The Enawenê-nawê people of the Amazon rainforest make beautifully engineered fishing dams. Living alongside this indigenous community, Dr Chloe Nahum-Claudel observed how the act of trapping fish shapes their minds, bodies and relationships. The proximity of life and death brings human vulnerability sharply into focus.
The Cambridge Animal Alphabet series celebrates Cambridge's connections with animals through literature, art, science and society. Here, L is for Limpet and what they can tell us about Mesolithic middens, seasonal changes in the Atlantic Ocean, and the lives of people living on the remote Isle of Oronsay 6,000 years ago.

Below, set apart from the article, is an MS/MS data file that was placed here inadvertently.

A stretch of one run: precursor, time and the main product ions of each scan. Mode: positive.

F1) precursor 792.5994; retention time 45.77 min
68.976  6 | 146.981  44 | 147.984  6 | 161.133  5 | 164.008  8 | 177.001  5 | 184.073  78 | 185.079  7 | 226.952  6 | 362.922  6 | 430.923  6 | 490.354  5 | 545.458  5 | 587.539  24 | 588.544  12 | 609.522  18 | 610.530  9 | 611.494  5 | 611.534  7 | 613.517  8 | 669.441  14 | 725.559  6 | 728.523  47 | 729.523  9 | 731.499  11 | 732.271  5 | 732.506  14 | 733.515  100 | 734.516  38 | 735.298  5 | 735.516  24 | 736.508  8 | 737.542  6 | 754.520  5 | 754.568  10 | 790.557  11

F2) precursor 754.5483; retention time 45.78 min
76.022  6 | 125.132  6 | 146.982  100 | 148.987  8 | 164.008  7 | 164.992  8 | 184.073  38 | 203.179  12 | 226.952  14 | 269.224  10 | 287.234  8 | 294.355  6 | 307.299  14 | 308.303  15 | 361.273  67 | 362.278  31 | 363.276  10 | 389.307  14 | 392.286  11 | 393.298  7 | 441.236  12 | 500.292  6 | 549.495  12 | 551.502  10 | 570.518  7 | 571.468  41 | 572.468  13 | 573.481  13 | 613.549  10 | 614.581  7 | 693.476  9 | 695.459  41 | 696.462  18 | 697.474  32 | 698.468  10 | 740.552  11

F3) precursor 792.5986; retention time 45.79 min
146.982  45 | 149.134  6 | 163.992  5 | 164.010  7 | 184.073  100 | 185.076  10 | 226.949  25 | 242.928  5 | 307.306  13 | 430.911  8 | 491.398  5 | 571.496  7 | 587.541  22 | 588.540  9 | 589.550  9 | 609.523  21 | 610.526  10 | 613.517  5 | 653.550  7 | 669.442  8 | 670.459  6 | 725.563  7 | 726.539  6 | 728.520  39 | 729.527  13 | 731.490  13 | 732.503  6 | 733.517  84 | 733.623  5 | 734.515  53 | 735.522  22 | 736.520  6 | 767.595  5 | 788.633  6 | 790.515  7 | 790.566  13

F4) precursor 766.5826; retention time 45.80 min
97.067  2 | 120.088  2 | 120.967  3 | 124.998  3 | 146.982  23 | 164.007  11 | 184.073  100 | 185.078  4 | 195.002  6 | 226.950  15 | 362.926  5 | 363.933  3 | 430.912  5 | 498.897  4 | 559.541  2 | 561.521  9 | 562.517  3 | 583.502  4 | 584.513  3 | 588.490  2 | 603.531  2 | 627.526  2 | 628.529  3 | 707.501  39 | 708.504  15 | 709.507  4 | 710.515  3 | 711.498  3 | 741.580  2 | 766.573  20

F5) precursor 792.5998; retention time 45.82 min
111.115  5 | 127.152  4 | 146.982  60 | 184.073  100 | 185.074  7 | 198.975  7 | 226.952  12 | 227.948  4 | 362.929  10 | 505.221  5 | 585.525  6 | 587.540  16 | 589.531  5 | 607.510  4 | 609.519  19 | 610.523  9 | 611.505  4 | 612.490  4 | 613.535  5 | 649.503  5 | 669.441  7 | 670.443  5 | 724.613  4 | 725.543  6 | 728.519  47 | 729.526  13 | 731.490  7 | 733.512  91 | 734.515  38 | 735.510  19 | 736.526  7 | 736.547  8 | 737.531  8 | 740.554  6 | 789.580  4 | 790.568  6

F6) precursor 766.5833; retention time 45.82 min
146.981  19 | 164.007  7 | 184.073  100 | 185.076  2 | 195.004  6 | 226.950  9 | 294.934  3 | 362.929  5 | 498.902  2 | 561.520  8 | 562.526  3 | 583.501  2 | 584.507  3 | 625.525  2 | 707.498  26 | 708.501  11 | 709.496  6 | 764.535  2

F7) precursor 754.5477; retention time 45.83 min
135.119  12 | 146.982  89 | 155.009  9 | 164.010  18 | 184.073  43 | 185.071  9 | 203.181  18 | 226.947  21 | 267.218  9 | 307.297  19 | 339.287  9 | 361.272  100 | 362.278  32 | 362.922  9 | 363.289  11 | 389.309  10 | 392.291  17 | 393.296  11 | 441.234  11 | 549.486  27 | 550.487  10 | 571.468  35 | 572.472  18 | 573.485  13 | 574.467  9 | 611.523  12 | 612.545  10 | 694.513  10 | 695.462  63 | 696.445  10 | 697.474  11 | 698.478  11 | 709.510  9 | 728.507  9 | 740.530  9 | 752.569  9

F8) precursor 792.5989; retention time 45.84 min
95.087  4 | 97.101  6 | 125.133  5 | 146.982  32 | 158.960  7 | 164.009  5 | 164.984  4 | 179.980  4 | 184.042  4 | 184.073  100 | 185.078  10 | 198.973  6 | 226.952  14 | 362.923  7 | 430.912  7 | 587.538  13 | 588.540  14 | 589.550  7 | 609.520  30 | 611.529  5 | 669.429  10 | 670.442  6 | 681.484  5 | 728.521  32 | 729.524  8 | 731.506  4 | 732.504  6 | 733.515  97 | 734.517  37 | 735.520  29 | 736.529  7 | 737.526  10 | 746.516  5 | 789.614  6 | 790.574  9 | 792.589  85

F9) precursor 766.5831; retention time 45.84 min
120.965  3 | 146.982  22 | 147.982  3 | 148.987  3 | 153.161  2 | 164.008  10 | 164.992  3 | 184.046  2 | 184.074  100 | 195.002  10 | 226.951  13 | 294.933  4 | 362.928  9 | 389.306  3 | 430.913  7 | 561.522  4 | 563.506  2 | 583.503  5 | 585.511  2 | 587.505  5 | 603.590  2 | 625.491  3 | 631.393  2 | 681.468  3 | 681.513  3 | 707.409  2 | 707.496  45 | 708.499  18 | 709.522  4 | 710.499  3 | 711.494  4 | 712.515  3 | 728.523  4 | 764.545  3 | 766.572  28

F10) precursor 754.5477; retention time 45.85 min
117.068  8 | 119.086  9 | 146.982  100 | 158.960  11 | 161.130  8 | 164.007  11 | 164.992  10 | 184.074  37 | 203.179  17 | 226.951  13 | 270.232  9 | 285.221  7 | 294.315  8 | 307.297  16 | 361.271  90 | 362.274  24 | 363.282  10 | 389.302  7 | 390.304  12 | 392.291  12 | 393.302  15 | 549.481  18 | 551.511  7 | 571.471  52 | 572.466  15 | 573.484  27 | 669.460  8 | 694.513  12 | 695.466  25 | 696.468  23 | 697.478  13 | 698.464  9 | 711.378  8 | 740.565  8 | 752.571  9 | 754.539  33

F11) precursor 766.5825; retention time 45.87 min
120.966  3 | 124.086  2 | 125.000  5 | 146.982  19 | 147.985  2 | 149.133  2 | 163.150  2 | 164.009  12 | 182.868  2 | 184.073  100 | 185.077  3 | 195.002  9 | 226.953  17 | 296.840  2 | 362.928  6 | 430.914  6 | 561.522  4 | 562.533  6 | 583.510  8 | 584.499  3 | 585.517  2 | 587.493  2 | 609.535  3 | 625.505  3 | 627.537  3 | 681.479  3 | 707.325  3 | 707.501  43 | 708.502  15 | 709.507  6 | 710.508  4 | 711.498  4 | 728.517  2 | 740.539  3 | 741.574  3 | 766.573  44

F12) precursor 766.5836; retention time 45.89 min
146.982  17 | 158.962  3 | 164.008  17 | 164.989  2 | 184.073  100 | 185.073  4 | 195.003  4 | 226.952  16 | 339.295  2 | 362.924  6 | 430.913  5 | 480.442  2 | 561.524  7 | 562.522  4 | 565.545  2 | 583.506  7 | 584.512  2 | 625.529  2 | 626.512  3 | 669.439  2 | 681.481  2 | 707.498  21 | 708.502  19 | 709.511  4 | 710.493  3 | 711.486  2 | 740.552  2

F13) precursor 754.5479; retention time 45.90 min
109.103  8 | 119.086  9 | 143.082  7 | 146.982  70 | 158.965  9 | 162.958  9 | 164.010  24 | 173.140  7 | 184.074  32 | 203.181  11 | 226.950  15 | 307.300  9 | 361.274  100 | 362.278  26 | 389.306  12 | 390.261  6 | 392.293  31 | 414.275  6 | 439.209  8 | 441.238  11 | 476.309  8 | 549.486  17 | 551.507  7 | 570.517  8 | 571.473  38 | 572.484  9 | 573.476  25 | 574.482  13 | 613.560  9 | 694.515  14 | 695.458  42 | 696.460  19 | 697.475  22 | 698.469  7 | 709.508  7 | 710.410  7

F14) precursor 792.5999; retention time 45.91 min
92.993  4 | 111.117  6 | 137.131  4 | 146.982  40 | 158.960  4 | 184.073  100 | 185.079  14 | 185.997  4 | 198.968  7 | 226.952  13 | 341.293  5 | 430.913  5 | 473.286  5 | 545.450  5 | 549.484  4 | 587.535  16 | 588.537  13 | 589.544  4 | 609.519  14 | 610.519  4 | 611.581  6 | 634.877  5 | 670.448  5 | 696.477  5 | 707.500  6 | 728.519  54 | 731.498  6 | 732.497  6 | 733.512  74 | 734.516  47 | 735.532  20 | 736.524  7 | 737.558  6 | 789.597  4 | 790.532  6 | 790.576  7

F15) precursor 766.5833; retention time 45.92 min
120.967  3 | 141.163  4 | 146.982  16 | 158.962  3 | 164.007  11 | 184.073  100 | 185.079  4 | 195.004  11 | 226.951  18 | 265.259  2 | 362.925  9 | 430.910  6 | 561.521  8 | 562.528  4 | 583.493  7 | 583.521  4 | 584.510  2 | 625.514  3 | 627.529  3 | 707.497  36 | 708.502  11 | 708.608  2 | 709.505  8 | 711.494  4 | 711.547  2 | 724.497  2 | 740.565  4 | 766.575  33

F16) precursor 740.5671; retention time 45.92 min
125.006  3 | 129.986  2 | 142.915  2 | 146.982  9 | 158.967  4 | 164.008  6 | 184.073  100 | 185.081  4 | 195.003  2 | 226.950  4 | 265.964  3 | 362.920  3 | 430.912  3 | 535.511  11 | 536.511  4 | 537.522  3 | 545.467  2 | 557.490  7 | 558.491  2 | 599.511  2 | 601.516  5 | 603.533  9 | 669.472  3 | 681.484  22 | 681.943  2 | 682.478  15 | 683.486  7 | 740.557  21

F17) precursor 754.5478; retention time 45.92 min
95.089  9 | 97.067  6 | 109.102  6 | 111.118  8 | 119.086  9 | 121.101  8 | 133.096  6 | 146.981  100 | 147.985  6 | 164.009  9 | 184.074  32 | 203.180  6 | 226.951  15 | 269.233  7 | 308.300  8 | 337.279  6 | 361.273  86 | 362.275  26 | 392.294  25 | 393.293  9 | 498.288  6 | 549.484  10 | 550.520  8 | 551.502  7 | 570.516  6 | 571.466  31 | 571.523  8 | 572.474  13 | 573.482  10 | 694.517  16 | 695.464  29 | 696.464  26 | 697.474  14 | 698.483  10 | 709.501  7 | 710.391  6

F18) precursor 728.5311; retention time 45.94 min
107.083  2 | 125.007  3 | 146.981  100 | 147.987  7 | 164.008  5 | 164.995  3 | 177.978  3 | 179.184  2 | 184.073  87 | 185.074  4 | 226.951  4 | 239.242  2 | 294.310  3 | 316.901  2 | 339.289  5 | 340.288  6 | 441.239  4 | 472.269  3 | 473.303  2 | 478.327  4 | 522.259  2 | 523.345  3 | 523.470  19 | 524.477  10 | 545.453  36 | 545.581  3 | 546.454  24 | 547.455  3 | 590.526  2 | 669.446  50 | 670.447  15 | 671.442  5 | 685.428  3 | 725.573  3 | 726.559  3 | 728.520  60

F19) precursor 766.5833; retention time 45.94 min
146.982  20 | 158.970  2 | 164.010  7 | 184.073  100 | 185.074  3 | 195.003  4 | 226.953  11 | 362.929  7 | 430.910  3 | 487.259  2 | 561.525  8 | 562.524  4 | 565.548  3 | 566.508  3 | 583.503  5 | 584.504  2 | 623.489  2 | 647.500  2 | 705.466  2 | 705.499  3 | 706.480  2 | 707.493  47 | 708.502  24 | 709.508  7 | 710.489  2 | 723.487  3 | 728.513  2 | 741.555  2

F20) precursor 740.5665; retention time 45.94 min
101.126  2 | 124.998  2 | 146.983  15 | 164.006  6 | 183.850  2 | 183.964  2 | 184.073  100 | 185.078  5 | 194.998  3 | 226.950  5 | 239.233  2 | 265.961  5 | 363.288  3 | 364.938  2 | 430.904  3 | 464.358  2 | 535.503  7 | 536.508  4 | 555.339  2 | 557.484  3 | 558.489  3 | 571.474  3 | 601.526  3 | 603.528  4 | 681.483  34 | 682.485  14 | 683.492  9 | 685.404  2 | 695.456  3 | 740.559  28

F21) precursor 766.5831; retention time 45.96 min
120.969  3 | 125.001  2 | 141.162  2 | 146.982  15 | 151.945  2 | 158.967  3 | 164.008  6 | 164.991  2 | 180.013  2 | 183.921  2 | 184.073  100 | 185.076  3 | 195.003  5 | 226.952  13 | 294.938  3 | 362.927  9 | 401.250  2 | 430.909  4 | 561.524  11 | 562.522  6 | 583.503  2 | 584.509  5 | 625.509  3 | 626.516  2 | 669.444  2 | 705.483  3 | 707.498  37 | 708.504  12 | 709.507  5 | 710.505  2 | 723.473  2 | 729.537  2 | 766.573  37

Researchers have uncovered the medieval tipping-point when local fishing could no longer support the demands of the burgeoning metropolis, and catches started to come in from as far away as Arctic Norway.
With church attendance dwindling, it’s easy to ignore the pockets of radical Protestantism that continue to flourish in many small communities. Research by Cambridge social anthropologist Dr Joe Webster seeks to understand how these groups navigate an increasingly secular world.
Dr Amanda Vincent – one of the world’s leading experts on seahorses and their relatives – is spending a year at Cambridge’s Department of Geography on a sabbatical from the University of British Columbia. She is introducing some new ideas into conservation discussion groups at Cambridge.